Insights & InterviewsSEPA’s impact on new payment technology

SEPA’s impact on new payment technology

Recent news reveals that due to the various benefits of SEPA, new technology systems are being created under the SEPA guidelines, which is increasing the use of these payment systems.

Banking systems across Europe were standardised on 1st August 2014 into the Single Euro Payments Area (SEPA), a regulation that ensures that all Euro electronic payments can be processed as easily as cash payments. Recent news reveals that due to the various benefits of SEPA, new technology systems are being created under the SEPA guidelines, which is increasing the use of these payment systems.

The European Payments Council (EPC) called on all stakeholders in August to adopt this regulation so that 500 million consumers and 20 million businesses could use a single bank account for all euro-denominated credit transfers and direct debits in Europe.

SEPA benefits the customer first and foremost, as the efficient service has improved cash flow, reduced costs and facilitated access to new markets. With SEPA, the customer relies on one bank account, one bank card, one SEPA Credit Transfer (STC) and one SEPA Direct Debit (SDD).

SEPA payment channels are also emerging and this week it was reported that leading Luxembourgish bank BGL BNP Paribas launched its Digicash M-Payment application for credit transfer which enables clients to pay for goods with their smartphones using money from their bank accounts.

Bitcoin also announced last week that the cryptocurrency can be purchased now without verification or registration from BTCexpress which will operate with SEPA Direct Debit (SDD) transfer and can be used as a secure payment method by retail customers.

The migration from traditional bank transfers to SEPA also means that customers paying by SDD, from an account in another EU country, can use the same payment method as those making payments within one country, without paying cross-border charges. Existing national euro direct debit schemes have been replaced by SDD and are now are implemented in all Eurozone countries.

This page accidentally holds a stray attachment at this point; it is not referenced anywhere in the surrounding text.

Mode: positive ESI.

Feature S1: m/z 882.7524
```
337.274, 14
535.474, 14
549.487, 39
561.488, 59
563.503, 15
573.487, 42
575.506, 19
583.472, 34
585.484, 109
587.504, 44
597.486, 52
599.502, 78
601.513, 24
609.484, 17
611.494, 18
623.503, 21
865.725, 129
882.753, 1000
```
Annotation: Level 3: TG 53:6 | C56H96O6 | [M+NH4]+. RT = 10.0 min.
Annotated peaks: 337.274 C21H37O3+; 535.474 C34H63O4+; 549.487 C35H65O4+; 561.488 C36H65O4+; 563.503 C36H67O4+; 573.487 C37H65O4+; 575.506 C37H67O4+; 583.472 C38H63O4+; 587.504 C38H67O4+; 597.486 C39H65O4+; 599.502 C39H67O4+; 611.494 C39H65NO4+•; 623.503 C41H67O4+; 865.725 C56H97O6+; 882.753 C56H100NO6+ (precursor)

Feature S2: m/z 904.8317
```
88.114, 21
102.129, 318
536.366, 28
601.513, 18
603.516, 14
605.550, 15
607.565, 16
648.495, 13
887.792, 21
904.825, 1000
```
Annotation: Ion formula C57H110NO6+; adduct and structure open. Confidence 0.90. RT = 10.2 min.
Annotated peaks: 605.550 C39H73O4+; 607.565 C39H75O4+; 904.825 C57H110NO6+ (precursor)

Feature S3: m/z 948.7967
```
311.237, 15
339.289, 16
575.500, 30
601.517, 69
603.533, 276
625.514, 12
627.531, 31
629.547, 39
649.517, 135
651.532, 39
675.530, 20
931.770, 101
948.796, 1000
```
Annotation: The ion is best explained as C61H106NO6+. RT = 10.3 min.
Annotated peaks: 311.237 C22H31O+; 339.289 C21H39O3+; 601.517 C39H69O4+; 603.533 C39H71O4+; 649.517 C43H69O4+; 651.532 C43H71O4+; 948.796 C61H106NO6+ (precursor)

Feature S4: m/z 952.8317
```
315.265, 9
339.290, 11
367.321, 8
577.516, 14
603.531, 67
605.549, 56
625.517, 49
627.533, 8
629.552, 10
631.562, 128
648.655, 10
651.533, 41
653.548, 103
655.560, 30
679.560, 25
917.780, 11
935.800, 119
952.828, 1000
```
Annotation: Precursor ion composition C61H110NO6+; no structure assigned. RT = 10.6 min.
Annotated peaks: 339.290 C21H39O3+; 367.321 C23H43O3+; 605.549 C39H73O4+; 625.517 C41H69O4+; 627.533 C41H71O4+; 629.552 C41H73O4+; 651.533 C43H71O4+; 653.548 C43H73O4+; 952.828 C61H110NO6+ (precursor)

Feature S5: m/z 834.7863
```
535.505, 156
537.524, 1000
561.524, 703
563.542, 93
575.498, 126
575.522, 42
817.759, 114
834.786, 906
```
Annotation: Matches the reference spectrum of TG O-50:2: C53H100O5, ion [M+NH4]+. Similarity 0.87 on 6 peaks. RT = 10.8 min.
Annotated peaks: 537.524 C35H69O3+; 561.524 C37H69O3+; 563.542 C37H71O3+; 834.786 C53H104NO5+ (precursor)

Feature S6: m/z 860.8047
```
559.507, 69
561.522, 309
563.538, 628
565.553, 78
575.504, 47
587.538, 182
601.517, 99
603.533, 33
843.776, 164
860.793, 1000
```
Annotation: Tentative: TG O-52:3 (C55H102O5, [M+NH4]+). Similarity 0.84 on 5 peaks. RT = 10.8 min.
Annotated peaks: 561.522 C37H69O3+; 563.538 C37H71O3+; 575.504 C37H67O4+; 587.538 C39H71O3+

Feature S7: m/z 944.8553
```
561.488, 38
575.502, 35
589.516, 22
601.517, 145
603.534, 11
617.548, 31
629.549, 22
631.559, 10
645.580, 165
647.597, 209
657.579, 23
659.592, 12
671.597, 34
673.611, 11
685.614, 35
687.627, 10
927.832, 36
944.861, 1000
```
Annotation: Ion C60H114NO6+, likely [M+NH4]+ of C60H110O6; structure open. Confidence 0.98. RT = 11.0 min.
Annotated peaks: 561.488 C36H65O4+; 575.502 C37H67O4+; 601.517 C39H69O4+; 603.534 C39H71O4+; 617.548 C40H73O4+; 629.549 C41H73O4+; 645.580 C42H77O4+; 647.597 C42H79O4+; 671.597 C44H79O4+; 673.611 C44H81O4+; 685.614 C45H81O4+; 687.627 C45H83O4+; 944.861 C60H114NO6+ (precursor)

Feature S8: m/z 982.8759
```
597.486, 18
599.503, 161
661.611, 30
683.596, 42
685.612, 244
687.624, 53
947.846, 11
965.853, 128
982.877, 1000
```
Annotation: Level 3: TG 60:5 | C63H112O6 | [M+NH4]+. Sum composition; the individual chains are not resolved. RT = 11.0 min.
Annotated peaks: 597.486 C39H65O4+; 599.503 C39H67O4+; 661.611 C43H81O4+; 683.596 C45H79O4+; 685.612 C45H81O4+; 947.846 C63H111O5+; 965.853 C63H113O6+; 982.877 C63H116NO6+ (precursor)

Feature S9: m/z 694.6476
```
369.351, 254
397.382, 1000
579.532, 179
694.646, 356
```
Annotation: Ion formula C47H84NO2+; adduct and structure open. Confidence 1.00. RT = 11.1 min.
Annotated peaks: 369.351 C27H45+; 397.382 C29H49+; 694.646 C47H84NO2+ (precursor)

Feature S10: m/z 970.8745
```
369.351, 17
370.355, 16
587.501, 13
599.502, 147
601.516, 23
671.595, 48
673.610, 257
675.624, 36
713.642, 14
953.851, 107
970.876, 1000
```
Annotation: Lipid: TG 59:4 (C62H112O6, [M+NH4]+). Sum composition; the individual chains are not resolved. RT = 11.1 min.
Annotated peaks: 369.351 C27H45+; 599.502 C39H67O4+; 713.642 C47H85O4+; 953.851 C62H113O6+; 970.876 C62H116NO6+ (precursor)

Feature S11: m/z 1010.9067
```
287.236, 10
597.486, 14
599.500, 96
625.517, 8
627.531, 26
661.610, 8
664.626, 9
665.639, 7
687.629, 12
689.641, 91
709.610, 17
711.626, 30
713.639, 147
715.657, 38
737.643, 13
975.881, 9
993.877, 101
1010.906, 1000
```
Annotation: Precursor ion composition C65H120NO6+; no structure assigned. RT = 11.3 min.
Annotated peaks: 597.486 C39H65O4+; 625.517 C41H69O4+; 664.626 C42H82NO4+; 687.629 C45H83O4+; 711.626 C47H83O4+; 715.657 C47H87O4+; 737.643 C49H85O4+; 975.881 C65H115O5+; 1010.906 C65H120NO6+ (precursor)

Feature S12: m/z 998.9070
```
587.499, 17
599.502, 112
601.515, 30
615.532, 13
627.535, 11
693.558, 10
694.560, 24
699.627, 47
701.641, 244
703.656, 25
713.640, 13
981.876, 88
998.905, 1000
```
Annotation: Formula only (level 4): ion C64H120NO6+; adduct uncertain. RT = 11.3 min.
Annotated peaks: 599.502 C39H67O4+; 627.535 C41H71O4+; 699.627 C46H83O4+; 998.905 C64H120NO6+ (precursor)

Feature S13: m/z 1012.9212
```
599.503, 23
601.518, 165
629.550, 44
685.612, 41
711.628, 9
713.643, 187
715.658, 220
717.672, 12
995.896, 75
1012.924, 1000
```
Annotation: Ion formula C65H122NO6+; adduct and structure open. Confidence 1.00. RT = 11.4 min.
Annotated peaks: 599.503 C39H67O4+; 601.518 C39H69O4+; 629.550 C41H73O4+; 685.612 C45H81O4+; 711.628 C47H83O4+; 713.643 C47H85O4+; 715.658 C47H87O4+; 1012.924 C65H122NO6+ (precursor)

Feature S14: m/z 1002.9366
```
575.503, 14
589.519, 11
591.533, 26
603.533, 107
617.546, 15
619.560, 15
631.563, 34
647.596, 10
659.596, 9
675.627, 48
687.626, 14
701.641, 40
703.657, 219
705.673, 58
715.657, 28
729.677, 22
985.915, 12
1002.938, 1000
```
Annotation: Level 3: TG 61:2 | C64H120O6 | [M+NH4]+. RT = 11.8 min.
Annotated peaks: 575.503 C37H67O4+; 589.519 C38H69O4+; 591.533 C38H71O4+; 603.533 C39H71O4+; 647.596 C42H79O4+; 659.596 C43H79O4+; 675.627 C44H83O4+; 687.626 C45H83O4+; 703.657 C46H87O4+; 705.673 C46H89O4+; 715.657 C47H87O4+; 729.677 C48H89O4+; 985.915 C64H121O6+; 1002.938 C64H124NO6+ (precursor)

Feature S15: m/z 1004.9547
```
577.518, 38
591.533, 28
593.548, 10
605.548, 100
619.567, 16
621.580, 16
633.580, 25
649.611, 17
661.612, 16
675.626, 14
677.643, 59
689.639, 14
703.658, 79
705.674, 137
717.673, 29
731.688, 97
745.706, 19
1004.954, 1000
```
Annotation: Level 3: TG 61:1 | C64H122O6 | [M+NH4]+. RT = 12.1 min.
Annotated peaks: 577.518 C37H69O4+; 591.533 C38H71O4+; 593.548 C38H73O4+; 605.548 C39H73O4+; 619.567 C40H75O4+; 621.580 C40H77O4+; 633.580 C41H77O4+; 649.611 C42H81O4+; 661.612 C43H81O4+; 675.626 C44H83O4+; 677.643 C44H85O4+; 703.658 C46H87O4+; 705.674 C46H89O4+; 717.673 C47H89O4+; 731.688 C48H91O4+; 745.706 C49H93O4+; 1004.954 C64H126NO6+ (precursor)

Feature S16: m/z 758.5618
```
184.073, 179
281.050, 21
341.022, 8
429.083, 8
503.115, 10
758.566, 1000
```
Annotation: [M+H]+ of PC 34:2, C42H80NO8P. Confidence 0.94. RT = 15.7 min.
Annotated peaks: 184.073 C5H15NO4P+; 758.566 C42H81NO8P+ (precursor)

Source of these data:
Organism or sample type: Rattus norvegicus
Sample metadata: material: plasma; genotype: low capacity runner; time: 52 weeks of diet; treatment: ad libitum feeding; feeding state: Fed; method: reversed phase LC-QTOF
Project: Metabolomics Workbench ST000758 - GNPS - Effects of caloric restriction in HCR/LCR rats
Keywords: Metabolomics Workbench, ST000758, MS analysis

SDD also helps customers by offering an enhanced service which enables them to choose the debit date they want to pay with, therefore reducing the number of rejected debits as a result of insufficient funds. Alongside this benefit, the company is also able to collect cash throughout the month rather than on one date and therefore, smooth out their cash flow.

In regards to technology, SEPA’s use of XML file structure across all payment systems means that information can be easily searched for across every country that the company operates in which in turn creates a more structured system.

The rise of virtual account structures within banks has helped the migration to SEPA Direct Debit and instead of account numbers, International Bank Account Numbers (IBAN) are issued to customers which are pan-European.

Martin Runow, the head of cash management corporate, Americas, for Deutsche Bank told Treasury & Risk that what “the IBAN system adds to this environment is that it enables companies to receive payments across Europe with 100 percent automatic identification of the sender of the money. This greatly improves the efficiency of reconciliations, although it doesn’t entirely eliminate reconciliation issues if a company wants to reconcile down to the invoice number.”

In addition to countries within the European Union using SEPA payment systems, the rest of the world, including the UK, will have until 31 October 2016 to migrate to using this payment method, which suggests that as further new payment technologies are created, SEPA will be even more widely used.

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